2. Keller argues the district court erred by failing to provide him with a continuance to prepare to defend the amended charges. As stated by the supreme court in Bluhm: "[T]he trial court is relatively free to permit amendments to charge additional offenses before trial is commenced, provided the trial court allows continuances where needed." Bluhm, 460 N.W.2d at 24 (emphasis added). Due to the procedural disposition of Bluhm, it was unnecessary for the supreme court to determine whether a continuance was required in that case.

This court, in determining whether a continuance is necessary where a complaint is amended shortly before trial, has considered whether defendant had notice of the facts underlying the additional charges, objected to the additional charges, and requested a continuance. Compare State v. Crowley, No. C8-99-1216 (Minn. App. June 27, 2000), review denied (Minn. Aug. 22, 2000), and State v. Abendroth, No. C8-94-368 (Minn. App. Nov. 8, 1994), with State v. Doebel, No. C5-91-1057 (Minn. App. March 3, 1992), review denied (Minn. Apr. 29, 1992).

In this case, both the original and amended complaint charged one count criminal sexual conduct in the first degree in violation of Minn. Stat.  609.342, subd. 1(a). The first complaint alleged Keller engaged in "sexual contact." The amended complaint alleged "sexual penetration." Keller was always aware of the allegation of sexual contact and maintained his denial that any contact occurred. There was notice to defense counsel of the allegation of penetration the day before trial. Defense counsel did not object and did not request a continuance. Under these facts, we cannot conclude that the district court erred by not ordering a continuance at the time it granted the motion to amend the complaint. We find no authority for requiring it to do so.

3. Keller argues the district court erred by not arraigning him on the charges for which the jury found him guilty. In Minnesota arraignment "is not from the standpoint of due process a critical stage of the proceedings as it has been held to be in other jurisdictions." State v. Roy, 266 Minn. 6, 11, 122 N.W.2d 615, 619 (1963) (citations omitted). Due process "does not require the state to adopt any particular form of procedure, so long as it appears that the accused has had sufficient notice of the accusation and an adequate opportunity to defend himself in the prosecution." Garland v. State of Washington, 232 U.S. 642, 645, 34 S. Ct. 456, 457 (U.S. 1914); see also United States v. Cook, 972 F.2d 218, 222 (8th Cir. 1992). Moreover, Minn. R. Crim. P. 3.04, subd. 2, allows for amendments to the complaint prior to trial so long as jeopardy has not attached and the district court allows a continuance where needed. This rule does not require arraignment on charges added or changed.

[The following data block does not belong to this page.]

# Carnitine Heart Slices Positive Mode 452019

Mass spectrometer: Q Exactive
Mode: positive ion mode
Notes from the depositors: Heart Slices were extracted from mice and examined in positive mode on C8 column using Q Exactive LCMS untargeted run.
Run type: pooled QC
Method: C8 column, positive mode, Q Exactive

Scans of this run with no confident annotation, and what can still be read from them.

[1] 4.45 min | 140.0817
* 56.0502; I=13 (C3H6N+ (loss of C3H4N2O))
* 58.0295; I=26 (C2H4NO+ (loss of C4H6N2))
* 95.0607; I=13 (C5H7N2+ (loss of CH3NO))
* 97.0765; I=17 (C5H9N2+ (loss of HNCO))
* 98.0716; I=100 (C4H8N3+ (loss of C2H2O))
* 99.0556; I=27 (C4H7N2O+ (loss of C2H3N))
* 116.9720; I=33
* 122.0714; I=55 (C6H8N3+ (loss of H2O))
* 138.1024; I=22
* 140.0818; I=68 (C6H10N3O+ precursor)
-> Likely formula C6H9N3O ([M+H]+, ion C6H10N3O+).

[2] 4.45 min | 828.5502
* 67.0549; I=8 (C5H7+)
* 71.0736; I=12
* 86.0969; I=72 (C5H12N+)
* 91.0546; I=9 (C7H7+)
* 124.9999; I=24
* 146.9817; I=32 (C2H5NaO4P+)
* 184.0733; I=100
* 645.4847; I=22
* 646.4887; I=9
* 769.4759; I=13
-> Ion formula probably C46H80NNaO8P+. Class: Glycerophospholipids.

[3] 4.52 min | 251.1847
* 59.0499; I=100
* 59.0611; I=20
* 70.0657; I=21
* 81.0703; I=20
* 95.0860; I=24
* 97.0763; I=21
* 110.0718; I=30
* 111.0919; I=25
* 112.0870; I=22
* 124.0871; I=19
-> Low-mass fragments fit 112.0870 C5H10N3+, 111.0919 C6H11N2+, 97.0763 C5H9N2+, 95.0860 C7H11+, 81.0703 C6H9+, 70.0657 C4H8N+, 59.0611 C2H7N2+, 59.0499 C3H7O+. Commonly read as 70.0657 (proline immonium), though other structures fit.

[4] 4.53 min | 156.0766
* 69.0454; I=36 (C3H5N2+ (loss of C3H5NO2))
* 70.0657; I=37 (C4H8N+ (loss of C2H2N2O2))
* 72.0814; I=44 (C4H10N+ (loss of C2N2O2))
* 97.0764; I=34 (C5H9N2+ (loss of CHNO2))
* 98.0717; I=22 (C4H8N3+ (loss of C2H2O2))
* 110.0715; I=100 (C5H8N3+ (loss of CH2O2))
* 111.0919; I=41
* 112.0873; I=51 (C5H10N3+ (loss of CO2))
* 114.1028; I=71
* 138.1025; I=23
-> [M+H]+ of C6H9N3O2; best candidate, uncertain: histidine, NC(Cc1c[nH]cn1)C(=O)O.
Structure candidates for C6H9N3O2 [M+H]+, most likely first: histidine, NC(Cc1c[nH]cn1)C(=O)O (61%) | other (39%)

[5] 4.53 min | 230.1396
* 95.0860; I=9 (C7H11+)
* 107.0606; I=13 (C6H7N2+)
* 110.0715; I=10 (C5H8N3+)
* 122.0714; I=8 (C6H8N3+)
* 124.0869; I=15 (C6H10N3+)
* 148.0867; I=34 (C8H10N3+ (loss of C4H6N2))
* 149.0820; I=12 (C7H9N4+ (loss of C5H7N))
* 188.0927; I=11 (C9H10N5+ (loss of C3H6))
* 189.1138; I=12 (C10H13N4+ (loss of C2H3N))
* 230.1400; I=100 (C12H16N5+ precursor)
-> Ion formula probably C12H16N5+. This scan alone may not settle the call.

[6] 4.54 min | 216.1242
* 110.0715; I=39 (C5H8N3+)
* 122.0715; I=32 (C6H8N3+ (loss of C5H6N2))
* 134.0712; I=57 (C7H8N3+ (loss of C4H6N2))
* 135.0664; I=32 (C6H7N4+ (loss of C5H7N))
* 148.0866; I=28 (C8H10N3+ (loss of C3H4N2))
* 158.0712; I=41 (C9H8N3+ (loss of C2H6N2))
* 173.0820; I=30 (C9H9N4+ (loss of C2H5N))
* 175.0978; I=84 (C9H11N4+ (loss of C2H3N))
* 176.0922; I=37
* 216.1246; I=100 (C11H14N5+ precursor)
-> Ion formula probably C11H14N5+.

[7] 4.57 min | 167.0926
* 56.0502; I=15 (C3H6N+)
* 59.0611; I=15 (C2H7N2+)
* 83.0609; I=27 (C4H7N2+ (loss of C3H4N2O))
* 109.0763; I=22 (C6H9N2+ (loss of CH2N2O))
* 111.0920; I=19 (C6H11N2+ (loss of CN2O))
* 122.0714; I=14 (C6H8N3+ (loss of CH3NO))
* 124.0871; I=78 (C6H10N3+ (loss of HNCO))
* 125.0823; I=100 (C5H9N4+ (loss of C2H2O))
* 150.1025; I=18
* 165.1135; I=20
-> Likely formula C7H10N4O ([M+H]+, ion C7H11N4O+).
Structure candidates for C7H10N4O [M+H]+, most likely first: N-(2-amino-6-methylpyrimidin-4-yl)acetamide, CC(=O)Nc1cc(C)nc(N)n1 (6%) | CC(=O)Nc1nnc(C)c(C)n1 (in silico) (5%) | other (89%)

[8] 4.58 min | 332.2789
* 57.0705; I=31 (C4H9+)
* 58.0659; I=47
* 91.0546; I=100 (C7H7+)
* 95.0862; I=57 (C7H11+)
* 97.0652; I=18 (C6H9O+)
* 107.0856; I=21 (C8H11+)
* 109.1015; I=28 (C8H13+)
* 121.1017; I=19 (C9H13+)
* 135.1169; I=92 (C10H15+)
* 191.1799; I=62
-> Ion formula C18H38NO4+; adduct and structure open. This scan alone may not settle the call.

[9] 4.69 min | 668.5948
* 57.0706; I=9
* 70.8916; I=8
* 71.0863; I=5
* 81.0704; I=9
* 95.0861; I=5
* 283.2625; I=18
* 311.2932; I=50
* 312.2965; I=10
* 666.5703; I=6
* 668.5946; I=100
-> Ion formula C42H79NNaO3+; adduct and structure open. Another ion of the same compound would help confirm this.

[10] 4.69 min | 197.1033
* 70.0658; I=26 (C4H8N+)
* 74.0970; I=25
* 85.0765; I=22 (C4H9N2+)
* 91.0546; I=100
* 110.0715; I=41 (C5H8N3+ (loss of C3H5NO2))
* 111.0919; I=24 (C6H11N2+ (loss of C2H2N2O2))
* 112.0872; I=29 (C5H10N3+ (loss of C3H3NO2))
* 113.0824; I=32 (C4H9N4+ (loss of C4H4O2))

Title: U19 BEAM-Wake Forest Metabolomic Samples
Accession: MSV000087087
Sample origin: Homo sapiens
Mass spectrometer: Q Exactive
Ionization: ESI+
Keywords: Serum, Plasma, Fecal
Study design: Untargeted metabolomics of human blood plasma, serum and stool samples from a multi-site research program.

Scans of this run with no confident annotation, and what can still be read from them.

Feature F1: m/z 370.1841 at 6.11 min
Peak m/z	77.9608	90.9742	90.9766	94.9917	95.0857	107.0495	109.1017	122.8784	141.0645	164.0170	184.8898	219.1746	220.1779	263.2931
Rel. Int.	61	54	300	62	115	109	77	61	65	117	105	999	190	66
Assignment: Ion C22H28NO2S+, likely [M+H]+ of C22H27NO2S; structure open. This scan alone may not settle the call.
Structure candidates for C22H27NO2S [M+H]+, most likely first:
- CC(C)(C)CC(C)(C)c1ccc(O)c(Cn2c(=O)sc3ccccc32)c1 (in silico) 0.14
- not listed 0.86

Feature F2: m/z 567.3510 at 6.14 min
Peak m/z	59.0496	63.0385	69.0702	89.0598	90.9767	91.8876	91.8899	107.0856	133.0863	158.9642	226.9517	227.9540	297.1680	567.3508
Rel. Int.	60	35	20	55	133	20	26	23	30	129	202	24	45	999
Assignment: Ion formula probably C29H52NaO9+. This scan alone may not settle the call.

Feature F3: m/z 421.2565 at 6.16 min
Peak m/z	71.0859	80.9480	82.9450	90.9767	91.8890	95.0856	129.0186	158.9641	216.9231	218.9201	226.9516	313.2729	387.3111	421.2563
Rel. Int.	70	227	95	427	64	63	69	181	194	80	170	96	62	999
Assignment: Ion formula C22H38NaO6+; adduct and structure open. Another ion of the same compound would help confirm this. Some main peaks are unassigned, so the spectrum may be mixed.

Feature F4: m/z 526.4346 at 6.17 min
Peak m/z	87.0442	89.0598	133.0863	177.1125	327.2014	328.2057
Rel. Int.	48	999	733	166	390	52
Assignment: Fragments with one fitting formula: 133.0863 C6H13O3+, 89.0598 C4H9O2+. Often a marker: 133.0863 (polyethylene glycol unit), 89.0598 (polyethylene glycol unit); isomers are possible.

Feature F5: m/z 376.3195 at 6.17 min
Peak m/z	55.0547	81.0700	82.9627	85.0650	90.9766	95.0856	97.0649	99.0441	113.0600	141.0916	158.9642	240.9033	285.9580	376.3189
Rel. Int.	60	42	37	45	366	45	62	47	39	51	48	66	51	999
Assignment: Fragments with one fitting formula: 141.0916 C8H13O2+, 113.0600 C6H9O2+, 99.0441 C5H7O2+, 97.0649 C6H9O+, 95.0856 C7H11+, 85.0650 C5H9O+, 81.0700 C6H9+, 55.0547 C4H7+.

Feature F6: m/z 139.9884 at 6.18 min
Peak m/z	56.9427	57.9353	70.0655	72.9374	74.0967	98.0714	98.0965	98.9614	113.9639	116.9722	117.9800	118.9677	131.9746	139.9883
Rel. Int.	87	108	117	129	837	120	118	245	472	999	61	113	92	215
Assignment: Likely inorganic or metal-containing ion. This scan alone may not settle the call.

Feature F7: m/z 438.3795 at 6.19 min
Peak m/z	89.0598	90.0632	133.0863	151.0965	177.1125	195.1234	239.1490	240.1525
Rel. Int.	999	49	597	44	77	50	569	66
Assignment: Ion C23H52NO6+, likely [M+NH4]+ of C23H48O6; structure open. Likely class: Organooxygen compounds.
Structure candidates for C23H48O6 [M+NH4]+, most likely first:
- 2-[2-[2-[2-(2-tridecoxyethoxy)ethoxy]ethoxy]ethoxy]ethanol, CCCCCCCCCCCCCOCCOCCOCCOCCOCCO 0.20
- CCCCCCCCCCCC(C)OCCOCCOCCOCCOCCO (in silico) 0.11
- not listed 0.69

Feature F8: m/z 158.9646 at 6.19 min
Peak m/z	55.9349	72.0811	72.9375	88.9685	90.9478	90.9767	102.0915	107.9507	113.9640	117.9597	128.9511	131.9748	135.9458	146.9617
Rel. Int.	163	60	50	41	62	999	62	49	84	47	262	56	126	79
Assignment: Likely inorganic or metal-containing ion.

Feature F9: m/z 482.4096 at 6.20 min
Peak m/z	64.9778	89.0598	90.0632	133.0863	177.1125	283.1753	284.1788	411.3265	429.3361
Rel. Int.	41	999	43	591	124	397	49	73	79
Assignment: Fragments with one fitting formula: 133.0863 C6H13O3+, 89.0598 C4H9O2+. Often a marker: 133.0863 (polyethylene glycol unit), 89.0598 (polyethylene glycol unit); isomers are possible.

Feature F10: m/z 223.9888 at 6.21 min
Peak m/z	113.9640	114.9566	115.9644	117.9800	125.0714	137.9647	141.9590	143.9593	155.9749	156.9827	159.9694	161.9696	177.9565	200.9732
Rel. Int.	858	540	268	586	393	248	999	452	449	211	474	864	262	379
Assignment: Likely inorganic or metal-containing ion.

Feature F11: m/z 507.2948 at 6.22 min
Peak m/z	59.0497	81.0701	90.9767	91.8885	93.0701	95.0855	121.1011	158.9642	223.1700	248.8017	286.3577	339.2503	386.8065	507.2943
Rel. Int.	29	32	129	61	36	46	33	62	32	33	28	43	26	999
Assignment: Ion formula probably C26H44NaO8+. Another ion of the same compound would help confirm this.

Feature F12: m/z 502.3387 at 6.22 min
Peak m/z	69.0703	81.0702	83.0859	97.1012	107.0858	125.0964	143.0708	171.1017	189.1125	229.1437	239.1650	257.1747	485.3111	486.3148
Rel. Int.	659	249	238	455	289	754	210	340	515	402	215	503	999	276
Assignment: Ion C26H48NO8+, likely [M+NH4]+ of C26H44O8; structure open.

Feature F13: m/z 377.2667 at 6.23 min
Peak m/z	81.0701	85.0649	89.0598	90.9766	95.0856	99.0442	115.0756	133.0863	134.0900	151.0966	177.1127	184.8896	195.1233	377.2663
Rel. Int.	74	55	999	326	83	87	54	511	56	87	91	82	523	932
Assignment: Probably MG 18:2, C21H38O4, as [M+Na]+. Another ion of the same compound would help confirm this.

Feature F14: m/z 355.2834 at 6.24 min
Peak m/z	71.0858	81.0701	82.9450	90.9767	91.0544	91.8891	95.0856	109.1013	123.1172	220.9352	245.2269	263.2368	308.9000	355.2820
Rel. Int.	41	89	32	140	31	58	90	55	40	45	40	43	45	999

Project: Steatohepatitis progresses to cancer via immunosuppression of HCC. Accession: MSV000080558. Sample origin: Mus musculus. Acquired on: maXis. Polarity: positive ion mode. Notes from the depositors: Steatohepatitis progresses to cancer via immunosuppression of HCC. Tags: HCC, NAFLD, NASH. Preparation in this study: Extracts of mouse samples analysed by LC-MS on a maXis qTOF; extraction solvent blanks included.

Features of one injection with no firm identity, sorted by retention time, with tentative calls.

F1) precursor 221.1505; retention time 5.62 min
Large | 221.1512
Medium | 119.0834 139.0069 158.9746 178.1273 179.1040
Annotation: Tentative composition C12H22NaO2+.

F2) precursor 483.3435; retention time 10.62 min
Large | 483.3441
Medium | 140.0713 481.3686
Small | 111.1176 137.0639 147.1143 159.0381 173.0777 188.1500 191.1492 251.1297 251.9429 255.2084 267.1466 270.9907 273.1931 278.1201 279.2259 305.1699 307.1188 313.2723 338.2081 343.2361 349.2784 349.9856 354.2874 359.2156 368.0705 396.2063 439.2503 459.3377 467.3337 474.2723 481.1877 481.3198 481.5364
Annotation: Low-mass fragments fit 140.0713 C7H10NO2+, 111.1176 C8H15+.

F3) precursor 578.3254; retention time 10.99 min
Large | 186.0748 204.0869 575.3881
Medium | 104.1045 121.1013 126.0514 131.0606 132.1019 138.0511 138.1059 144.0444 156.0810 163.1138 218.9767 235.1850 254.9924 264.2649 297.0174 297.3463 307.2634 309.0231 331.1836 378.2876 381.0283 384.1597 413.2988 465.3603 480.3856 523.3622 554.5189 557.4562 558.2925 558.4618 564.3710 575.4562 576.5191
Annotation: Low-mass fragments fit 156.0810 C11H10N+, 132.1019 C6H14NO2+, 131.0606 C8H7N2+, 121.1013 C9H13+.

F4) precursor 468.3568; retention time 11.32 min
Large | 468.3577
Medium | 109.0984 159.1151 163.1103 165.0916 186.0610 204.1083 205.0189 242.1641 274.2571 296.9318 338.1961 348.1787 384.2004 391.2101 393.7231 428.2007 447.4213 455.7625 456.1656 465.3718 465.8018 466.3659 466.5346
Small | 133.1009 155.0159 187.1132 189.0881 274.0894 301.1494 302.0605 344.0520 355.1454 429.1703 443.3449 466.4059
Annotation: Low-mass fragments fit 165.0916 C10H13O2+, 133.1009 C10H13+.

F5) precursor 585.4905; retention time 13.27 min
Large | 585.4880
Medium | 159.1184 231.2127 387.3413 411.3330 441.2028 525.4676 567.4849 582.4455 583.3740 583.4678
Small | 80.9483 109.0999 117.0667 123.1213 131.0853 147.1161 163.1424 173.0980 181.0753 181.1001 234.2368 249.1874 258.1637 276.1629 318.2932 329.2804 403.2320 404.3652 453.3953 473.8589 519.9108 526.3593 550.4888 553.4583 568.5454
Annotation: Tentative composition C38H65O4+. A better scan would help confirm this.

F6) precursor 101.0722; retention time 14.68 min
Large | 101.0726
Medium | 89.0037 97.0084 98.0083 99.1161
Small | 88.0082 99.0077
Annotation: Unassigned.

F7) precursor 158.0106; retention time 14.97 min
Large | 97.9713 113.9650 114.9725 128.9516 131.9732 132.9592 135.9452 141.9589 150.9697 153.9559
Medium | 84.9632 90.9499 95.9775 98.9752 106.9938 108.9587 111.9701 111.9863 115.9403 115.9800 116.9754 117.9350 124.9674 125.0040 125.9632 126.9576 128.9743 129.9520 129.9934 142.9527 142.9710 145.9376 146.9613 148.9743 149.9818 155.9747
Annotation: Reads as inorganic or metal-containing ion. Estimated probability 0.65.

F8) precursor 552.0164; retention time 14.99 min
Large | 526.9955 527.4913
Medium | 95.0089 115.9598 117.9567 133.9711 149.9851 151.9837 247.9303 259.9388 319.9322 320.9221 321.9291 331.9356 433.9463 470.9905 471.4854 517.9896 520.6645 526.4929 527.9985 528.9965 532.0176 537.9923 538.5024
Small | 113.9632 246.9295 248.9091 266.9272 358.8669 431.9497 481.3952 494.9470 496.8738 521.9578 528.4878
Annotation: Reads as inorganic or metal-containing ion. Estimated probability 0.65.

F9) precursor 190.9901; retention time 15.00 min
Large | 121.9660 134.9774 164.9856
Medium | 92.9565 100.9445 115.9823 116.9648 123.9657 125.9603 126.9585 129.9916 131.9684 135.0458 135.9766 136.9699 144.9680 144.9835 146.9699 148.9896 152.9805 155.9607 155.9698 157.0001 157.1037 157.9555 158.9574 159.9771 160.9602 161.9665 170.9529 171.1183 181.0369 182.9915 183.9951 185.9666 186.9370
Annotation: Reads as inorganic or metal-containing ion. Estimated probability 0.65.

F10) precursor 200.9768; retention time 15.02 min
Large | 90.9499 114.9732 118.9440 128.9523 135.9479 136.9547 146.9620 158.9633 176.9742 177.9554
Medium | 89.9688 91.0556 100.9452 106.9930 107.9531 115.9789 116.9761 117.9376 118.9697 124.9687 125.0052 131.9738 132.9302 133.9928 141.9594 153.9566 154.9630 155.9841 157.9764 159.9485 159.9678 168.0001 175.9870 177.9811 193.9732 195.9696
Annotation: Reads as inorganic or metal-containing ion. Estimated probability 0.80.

Arraignment is not required by due process in Minnesota. Minnesota Rules of Criminal Procedure do not require arraignment on amended charges. Thus, the district court did not err by not arraigning Keller on the amended charges.

4. Keller argues there is insufficient evidence to support the factual finding of penetration. In considering a claim of insufficient evidence, this court's review is limited to a painstaking analysis of the record to determine whether the evidence, when viewed in the light most favorable to the conviction, is sufficient to allow the jurors to reach the verdict that they did. State v. Webb, 440 N.W.2d 426, 430 (Minn. 1989). The reviewing court must assume the jury believed the state's witnesses and disbelieved any evidence to the contrary. State v. Moore, 438 N.W.2d 101, 108 (Minn. 1989).

The jury heard the live testimony of B.K., the victim. She testified, in her own words and by responding to questions, that Keller put his hand down her pants, rubbed on her vagina, and put his finger inside her vagina. This court must assume the jury believed her statement. Based on belief of her statement, a jury could reasonably conclude Keller was guilty of the charged offense.

5. Keller argues, on direct appeal, he received ineffective assistance of counsel. A postconviction evidentiary hearing is the preferred method for raising such claims. See State v. Tienter, 338 N.W.2d 43, 44 (Minn. 1983). In order to prevail on an ineffective-assistance claim on direct appeal, Keller must show nothing his counsel could have said at a postconviction hearing would have justified counsel's performance at trial. Id. We can only speculate why Keller's attorney chose not to raise objections, request a continuance, arraignment, or omnibus hearing, examine the forensic psychologist regarding a particular interview with the victim, or investigate facts that may or may not have supported his theory of the case. Because there is no record indicating why Keller's attorney made these choices, we cannot determine whether counsel's representation constituted ineffective assistance.

Affirmed.



* Retired judge of the district court, serving as judge of the Minnesota Court of Appeals by appointment pursuant to Minn. Const. art. VI, 10.